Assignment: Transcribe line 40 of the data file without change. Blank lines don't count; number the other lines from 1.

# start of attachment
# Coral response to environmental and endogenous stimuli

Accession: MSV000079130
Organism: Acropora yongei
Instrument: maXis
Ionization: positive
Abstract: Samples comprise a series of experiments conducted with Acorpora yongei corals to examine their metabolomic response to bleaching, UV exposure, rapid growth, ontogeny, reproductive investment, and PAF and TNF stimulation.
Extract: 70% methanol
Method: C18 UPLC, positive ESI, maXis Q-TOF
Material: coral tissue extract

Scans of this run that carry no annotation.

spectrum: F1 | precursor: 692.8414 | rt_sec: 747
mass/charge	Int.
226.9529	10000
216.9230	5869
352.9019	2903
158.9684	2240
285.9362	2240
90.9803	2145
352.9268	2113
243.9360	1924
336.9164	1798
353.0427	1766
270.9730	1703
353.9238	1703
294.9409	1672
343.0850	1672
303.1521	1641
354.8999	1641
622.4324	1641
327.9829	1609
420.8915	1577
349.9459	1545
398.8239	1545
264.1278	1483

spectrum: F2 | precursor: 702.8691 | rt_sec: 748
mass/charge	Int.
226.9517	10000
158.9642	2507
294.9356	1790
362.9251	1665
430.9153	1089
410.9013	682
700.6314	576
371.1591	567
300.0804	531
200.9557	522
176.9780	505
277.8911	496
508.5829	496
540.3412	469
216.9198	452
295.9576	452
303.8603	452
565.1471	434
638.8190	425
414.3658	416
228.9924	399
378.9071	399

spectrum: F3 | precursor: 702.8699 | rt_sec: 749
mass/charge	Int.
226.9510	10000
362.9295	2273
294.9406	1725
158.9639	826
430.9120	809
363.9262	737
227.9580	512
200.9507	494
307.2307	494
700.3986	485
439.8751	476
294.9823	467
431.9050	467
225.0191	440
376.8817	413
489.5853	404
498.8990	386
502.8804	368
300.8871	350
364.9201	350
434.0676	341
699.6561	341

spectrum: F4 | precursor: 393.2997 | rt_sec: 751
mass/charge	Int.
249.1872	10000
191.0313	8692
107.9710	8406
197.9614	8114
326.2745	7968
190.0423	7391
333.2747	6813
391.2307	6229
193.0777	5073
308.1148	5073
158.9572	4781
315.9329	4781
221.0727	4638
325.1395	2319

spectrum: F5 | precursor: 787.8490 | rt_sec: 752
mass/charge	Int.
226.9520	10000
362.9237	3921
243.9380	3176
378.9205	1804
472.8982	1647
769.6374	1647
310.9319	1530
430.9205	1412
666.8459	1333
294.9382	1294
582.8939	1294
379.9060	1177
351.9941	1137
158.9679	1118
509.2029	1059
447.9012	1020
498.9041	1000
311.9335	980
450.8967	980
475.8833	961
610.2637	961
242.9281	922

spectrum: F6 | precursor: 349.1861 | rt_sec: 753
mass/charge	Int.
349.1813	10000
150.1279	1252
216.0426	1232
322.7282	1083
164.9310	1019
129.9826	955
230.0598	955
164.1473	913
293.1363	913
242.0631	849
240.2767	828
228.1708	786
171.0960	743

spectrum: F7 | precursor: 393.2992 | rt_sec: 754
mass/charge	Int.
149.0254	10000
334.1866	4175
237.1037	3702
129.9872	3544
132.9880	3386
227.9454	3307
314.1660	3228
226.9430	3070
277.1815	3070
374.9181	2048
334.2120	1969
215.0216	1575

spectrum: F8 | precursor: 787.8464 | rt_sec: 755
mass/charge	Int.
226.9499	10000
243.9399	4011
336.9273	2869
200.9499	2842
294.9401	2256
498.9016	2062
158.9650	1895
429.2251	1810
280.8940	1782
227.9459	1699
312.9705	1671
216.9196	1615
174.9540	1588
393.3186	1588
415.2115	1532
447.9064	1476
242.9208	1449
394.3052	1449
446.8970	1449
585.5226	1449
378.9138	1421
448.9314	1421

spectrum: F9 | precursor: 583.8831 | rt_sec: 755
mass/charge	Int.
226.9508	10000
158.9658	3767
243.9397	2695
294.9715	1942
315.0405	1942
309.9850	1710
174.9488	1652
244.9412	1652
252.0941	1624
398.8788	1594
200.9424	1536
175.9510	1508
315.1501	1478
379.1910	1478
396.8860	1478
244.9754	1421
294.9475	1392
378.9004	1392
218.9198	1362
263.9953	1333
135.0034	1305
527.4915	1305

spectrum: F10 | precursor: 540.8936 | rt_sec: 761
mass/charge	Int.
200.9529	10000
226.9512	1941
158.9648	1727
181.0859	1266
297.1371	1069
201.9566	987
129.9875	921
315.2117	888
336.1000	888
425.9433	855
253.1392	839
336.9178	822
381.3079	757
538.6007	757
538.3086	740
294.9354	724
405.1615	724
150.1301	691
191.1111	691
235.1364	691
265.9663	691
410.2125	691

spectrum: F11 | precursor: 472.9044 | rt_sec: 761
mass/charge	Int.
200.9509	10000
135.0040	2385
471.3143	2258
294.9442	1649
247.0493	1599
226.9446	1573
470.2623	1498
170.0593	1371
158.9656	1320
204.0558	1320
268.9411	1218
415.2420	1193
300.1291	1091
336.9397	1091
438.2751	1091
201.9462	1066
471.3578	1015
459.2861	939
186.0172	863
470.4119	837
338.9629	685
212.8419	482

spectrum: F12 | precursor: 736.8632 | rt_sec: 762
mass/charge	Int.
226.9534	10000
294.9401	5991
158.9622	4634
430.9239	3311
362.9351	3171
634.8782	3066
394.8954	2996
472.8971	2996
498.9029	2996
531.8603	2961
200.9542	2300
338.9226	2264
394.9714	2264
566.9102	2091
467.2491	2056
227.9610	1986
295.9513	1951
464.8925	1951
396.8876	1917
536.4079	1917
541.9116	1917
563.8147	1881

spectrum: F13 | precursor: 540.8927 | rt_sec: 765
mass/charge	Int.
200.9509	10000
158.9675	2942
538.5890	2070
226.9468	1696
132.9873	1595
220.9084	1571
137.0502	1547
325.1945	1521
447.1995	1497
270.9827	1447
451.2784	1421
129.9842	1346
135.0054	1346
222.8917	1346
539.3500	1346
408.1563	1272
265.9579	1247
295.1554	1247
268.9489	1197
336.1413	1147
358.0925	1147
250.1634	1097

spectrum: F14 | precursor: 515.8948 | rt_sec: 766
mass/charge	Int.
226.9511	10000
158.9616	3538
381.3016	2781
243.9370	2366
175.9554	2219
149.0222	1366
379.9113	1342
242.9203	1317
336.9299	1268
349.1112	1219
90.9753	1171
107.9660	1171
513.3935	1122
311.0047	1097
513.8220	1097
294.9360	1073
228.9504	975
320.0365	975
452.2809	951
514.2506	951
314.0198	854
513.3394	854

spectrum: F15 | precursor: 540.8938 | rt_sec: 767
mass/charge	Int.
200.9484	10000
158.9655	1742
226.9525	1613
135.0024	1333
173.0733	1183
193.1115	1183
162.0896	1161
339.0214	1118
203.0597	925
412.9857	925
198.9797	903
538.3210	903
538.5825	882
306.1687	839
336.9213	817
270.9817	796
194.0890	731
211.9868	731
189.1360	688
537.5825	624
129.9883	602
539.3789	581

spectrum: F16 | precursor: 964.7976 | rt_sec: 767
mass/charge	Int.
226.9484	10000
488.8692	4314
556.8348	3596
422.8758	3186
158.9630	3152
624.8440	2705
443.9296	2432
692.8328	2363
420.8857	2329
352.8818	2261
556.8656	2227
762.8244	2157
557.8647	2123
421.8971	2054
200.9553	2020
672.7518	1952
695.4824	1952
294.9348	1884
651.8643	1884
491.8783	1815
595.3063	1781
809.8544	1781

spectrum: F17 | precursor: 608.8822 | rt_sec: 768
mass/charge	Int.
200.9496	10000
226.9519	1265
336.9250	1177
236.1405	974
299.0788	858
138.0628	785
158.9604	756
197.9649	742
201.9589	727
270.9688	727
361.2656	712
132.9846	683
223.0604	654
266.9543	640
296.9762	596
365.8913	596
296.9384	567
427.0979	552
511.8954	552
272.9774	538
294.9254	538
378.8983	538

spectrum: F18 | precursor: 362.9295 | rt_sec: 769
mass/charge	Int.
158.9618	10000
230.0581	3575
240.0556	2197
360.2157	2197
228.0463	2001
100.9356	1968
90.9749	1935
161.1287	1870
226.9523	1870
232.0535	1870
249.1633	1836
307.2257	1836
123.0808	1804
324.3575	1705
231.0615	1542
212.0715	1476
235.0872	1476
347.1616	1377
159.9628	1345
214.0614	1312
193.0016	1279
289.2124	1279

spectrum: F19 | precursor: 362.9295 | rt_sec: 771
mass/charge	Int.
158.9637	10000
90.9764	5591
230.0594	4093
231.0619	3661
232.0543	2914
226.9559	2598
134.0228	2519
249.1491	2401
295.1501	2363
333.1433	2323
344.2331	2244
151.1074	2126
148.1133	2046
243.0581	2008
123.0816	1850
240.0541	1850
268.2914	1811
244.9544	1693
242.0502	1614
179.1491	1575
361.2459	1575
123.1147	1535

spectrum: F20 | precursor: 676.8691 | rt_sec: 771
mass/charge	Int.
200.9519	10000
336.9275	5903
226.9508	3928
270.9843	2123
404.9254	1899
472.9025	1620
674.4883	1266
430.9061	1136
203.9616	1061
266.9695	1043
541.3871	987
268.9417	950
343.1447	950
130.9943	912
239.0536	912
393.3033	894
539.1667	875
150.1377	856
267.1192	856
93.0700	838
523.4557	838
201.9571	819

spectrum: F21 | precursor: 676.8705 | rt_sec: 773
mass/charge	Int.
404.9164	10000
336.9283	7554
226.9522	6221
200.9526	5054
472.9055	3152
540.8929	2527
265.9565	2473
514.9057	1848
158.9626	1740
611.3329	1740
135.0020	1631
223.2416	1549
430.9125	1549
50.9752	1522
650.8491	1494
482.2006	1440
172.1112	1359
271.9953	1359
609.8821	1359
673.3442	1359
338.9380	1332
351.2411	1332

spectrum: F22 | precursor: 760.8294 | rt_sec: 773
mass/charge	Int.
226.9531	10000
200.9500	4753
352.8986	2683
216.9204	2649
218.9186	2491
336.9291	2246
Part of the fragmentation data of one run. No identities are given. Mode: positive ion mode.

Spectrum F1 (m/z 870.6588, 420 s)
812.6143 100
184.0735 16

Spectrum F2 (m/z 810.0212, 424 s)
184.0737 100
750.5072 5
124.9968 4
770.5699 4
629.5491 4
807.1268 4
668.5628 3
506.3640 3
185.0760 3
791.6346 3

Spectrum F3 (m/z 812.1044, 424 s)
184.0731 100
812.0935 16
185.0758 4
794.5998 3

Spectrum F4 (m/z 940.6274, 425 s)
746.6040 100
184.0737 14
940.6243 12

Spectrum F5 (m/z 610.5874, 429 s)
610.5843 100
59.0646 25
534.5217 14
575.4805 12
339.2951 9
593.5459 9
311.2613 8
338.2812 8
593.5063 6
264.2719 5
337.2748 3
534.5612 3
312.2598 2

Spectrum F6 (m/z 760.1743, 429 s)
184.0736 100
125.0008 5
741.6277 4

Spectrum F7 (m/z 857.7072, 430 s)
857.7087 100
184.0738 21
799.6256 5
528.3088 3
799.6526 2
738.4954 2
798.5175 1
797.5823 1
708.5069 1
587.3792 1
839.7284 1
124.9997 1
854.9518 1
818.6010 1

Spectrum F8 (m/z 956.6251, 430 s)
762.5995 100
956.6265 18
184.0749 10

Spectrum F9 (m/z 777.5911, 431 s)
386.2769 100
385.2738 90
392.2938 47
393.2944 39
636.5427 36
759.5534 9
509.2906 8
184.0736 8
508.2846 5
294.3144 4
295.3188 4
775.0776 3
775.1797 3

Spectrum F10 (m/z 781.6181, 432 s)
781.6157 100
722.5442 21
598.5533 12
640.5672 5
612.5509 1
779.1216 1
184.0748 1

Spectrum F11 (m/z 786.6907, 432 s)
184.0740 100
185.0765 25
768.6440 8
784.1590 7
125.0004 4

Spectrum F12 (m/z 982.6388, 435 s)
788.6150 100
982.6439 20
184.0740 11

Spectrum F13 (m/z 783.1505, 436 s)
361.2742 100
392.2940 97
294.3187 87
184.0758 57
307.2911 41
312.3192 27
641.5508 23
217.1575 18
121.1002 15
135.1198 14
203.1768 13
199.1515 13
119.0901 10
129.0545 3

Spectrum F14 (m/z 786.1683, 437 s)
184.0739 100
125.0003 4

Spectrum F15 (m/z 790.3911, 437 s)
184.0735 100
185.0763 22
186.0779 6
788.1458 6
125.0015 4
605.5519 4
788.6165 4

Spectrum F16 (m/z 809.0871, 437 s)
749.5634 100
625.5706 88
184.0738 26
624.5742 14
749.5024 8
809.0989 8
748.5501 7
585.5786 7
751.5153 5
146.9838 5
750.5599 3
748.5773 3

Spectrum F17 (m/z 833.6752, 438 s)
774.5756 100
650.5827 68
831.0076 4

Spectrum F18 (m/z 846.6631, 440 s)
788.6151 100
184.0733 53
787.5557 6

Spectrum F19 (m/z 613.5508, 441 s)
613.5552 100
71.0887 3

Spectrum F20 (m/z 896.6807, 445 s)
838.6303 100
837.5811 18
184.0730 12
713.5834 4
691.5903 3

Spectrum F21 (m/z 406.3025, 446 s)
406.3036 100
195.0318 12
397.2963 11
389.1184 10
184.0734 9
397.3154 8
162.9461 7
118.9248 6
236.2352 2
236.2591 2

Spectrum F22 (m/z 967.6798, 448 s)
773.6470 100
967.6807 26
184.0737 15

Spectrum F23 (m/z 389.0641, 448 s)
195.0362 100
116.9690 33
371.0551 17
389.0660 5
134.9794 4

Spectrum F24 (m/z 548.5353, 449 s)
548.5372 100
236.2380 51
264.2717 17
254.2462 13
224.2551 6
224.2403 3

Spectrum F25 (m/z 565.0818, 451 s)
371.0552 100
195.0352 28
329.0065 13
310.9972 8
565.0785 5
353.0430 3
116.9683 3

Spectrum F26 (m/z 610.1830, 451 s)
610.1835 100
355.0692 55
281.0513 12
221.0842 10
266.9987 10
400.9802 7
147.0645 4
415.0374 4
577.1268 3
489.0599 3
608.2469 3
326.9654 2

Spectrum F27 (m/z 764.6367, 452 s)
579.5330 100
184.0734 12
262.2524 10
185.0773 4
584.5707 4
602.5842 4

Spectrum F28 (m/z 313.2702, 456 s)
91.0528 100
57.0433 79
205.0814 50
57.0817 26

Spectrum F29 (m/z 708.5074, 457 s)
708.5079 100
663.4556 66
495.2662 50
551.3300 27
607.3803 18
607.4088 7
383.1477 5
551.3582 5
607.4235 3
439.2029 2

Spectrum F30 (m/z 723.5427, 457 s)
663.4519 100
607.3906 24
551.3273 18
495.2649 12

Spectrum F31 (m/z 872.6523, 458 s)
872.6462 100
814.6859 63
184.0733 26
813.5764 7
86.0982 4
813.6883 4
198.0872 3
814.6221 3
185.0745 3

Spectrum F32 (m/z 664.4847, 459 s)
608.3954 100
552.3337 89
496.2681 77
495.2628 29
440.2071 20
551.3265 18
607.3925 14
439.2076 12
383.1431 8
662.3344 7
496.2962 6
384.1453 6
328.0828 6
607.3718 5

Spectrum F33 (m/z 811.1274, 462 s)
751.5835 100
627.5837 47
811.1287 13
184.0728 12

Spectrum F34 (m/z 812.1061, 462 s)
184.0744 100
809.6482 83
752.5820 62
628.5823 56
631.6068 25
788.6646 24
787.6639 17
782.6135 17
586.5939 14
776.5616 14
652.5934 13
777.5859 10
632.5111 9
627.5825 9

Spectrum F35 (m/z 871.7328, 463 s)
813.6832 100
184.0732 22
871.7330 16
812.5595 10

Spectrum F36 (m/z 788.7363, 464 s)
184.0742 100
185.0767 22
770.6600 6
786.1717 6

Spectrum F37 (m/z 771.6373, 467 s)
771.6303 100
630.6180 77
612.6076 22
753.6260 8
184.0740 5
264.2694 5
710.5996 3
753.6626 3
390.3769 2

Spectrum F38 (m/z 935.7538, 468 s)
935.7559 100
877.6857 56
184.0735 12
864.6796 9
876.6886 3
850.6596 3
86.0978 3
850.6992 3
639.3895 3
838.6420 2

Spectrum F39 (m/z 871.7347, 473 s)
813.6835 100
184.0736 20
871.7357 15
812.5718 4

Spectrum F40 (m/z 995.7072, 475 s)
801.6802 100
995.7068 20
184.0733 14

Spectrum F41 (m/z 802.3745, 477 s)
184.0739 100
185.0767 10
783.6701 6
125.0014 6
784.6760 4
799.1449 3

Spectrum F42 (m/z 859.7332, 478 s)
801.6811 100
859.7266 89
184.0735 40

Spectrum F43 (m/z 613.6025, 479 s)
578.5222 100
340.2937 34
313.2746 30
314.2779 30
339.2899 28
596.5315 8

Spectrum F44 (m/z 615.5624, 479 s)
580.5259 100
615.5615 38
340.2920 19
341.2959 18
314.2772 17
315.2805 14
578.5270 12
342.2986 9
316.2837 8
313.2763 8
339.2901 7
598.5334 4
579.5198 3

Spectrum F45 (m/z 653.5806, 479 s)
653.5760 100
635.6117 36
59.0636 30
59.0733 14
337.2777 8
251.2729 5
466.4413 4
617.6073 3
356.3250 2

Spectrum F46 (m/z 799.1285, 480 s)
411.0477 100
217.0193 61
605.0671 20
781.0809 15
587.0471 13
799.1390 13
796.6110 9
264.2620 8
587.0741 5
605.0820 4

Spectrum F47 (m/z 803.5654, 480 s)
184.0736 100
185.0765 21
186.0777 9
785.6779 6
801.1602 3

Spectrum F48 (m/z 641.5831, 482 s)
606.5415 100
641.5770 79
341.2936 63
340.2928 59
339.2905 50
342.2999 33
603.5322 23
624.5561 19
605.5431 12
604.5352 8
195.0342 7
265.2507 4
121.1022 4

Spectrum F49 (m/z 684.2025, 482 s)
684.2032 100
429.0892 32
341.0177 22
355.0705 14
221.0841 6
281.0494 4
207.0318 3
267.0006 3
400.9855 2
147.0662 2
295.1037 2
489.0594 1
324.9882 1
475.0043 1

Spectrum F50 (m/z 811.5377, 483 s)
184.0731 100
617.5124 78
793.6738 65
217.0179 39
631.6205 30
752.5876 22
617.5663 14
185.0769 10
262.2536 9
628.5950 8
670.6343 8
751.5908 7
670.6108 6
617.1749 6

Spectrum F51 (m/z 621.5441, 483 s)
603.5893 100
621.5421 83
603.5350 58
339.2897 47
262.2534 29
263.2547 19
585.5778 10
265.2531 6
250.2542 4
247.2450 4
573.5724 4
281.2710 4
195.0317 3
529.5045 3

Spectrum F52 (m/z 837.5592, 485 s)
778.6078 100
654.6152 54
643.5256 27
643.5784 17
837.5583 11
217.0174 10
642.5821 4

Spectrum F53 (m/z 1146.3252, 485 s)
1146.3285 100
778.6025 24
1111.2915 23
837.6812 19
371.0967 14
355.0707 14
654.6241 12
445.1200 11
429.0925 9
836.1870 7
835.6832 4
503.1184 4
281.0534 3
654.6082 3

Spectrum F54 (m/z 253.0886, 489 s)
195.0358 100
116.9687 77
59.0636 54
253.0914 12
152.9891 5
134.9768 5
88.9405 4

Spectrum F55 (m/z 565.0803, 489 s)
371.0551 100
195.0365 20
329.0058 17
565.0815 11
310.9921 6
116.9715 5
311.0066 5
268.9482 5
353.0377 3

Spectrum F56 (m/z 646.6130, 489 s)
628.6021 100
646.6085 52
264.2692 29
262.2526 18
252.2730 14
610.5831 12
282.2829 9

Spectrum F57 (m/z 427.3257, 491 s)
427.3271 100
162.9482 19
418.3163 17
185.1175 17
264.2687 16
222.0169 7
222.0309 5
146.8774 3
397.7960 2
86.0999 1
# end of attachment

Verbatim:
362.9251	1665